MOSCOW - British singer Sarah Brightman has delayed the start of her training to be a space tourist but plans to go ahead with her flight, Russia's space agency said Friday.
Brightman, the soprano famed for her roles in musicals by her ex-husband Andrew Lloyd Webber, arrived in Moscow and was due to start training this week for her flight, planned for October, for which she will reportedly pay around US$52 million (S$65 million).
But the 54-year-old has delayed her training at the Star City complex outside Moscow and has now left Russia to visit her sick mother, Alexei Krasnov, the head of manned flights at the Russian space agency, told TASS state news agency.
"She has gone away for family reasons, but she promised to be in Moscow on Sunday," Krasnov said.
He denied suggestions that Brightman could give up her place to a 51-year-old Japanese businessman who markets space tourism, Satoshi Takamatsu, who is also starting training to become a space tourist.
"There are no indications that she will abandon the flight," Krasnov said.
An official at the Yuri Gagarin cosmonaut training centre told TASS that Brightman was due to meet the staff on Thursday but "she got a cold and now it's all postponed till next week".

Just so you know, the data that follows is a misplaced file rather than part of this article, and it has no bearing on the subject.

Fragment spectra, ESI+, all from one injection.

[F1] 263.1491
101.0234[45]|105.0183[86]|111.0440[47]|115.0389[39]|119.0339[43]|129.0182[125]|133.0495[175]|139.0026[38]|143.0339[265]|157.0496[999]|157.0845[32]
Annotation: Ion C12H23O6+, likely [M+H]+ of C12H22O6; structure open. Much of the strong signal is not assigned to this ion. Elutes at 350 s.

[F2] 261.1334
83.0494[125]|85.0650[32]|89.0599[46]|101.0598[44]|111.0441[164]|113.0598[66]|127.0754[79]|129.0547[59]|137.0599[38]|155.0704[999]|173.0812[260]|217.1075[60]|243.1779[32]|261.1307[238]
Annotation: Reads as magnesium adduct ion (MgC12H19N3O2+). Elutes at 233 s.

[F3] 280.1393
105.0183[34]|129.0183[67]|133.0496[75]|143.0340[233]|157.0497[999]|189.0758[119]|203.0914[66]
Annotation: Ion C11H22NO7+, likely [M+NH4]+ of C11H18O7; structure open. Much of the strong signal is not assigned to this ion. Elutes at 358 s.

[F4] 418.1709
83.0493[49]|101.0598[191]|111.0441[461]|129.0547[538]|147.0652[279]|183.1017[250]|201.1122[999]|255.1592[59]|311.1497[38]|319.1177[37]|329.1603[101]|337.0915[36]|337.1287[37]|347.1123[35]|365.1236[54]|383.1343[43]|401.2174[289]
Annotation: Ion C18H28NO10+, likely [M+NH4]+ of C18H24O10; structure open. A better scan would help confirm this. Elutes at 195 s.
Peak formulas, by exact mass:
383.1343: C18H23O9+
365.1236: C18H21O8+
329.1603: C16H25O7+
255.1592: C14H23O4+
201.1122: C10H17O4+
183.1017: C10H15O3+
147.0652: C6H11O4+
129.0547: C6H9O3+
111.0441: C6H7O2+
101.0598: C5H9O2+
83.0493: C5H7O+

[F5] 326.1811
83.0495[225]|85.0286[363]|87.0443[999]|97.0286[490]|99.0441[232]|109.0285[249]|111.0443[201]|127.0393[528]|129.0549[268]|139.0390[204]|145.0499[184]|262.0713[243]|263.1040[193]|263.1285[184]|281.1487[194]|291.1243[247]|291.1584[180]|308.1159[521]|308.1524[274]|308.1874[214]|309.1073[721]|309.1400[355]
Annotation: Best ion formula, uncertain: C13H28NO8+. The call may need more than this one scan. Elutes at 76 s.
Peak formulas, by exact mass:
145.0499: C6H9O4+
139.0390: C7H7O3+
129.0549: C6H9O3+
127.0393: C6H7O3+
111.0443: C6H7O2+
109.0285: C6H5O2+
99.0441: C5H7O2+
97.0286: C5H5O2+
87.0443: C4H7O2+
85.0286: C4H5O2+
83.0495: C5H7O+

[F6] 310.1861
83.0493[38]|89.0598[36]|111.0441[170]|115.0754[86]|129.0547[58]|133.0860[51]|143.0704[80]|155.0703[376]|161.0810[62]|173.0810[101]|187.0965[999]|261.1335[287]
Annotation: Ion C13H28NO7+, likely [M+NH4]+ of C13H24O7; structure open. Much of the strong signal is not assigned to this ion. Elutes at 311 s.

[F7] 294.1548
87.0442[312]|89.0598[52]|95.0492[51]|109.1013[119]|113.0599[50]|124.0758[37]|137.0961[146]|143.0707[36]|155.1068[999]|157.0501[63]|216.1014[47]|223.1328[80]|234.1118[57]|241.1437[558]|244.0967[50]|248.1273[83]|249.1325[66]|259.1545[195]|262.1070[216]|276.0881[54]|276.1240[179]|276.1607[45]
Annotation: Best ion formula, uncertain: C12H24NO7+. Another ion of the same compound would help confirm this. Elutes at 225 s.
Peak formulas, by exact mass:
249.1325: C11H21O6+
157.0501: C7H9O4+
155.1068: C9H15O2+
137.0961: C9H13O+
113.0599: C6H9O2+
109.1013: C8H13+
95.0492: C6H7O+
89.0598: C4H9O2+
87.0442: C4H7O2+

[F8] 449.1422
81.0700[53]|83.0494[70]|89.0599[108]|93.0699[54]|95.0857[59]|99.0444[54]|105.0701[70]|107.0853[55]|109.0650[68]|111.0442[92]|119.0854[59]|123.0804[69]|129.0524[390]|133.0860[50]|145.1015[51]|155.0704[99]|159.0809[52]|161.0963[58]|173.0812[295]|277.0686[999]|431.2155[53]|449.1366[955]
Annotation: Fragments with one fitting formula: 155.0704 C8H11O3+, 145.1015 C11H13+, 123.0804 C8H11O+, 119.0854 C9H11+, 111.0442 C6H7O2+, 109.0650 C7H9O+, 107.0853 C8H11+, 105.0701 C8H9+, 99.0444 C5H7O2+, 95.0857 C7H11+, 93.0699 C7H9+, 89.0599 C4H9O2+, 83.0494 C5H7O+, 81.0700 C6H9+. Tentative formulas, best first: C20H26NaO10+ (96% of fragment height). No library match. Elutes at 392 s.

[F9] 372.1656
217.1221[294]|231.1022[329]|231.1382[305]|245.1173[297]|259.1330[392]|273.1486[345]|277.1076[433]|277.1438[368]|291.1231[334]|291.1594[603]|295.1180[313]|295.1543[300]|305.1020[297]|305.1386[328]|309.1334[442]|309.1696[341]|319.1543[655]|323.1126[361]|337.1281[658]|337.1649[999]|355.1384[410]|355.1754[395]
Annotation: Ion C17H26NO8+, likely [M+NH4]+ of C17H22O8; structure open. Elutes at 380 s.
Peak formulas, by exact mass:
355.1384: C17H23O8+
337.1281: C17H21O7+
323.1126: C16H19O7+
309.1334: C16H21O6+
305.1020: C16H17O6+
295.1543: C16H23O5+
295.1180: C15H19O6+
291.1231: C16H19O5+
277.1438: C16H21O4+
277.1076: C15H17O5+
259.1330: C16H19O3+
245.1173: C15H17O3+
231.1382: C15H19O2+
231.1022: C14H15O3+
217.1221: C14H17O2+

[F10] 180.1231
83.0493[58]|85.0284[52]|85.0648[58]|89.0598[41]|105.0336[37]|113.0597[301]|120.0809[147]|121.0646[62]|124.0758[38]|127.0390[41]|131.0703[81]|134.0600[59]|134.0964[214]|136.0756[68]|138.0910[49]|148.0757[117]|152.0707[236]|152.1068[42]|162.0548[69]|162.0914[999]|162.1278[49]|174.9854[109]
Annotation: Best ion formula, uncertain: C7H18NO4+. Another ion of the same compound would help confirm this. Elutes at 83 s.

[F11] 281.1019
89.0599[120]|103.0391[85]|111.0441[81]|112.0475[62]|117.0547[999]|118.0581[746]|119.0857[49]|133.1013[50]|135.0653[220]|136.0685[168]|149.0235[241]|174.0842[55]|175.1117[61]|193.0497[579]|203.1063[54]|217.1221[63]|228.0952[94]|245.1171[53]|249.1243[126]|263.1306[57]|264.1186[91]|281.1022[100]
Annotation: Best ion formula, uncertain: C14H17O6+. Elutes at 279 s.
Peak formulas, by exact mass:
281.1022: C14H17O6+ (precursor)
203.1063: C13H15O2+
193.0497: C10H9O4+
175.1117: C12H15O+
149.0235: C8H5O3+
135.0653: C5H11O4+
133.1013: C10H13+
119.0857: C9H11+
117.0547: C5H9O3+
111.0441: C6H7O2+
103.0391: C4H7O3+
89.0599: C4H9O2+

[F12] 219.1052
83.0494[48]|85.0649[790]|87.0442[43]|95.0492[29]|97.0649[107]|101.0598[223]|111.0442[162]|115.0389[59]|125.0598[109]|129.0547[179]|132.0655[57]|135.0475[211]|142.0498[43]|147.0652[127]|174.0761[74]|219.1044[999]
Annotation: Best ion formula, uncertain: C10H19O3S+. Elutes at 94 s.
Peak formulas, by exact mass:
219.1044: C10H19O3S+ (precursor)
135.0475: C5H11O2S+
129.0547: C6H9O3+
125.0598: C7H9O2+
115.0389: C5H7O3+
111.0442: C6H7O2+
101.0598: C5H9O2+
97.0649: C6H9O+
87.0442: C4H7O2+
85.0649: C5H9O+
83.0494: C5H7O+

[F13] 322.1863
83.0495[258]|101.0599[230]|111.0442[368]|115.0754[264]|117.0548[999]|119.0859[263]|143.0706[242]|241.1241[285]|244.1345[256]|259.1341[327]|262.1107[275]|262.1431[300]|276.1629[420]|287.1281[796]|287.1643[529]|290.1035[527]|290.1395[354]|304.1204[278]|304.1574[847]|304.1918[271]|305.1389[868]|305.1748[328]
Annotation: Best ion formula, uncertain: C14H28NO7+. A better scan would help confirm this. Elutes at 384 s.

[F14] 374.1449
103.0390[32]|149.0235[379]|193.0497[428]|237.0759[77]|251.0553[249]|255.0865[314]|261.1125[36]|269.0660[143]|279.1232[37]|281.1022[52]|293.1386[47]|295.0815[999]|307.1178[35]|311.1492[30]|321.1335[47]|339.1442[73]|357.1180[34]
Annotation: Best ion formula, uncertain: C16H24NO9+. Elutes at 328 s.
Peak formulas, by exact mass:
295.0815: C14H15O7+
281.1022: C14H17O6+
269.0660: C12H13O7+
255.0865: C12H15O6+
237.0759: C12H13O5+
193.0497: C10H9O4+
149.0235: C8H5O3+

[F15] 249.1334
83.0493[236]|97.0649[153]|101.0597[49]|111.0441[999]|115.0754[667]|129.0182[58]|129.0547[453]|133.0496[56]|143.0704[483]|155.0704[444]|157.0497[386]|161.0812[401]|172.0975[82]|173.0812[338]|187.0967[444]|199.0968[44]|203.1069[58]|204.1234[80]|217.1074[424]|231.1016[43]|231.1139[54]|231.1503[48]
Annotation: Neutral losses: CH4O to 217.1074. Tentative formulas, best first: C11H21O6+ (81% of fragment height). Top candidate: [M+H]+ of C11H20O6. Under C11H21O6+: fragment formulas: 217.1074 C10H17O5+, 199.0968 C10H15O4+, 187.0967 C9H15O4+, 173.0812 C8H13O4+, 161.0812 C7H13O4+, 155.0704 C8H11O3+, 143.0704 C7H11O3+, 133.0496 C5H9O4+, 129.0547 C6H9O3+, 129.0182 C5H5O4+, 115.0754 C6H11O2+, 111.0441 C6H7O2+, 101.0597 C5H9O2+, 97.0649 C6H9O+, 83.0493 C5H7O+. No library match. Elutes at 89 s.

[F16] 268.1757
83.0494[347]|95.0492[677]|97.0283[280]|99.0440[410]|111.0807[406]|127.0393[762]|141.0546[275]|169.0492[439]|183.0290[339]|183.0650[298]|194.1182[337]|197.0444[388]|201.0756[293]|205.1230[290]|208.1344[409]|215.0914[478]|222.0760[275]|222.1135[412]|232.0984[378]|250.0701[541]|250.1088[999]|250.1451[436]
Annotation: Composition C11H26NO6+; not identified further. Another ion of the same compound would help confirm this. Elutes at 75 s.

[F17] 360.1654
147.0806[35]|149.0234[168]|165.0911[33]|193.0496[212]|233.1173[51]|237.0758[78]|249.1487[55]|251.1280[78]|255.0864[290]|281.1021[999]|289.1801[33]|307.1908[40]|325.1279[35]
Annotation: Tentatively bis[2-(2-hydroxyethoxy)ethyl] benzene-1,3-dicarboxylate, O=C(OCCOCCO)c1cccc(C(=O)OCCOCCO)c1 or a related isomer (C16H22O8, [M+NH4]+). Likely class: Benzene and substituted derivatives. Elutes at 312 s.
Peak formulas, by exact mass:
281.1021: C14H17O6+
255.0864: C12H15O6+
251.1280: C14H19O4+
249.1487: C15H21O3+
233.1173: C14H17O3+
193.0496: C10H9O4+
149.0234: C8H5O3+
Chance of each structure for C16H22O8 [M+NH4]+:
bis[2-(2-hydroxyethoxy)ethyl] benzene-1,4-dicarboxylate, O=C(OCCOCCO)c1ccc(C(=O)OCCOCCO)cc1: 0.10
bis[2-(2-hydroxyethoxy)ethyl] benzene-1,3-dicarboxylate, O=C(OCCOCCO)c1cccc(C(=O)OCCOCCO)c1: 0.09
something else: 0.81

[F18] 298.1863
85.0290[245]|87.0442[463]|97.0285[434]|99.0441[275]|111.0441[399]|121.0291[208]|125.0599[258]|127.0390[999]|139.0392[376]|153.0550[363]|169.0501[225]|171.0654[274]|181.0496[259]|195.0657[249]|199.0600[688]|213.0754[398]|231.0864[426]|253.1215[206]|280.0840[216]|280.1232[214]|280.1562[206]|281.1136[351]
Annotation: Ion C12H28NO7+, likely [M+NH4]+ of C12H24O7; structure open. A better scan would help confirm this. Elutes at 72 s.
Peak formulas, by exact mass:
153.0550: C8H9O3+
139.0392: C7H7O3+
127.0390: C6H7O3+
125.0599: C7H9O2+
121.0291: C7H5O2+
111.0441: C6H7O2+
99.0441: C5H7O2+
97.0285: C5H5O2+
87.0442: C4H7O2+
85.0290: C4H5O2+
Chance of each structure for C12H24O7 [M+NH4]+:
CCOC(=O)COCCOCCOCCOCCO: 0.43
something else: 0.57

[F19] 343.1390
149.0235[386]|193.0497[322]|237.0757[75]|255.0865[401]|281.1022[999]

Brightman, who had her first hit with 1970s disco anthem "I lost my heart to a starship trooper", announced in 2012 that she would become the eighth space tourist.
Her trip outside the earth's atmosphere is being arranged by US firm Space Ventures.
Previous space tourists visiting the ISS on a total of eight trips have included the Canadian founder of the Cirque du Soleil, Guy Laliberte, and Iranian-American entrepreneur Anousheh Ansari, so far the only woman.
Brightman is expected to blast off to the International Space Station in a Soyuz craft with Russian cosmonaut Sergei Volkov and Denmark's Andreas Mogensen from the European Space Agency and spend 10 days in space.
She will have to pass a medical 40 days ahead of the flight.
Brightman will be the first professional singer to visit the ISS, although not the first to sing, as Canadian astronaut Chris Hadfied performed his version of David Bowie's "Space Oddity" in zero gravity in 2013. A video posted on YouTube was viewed more than 23 million times.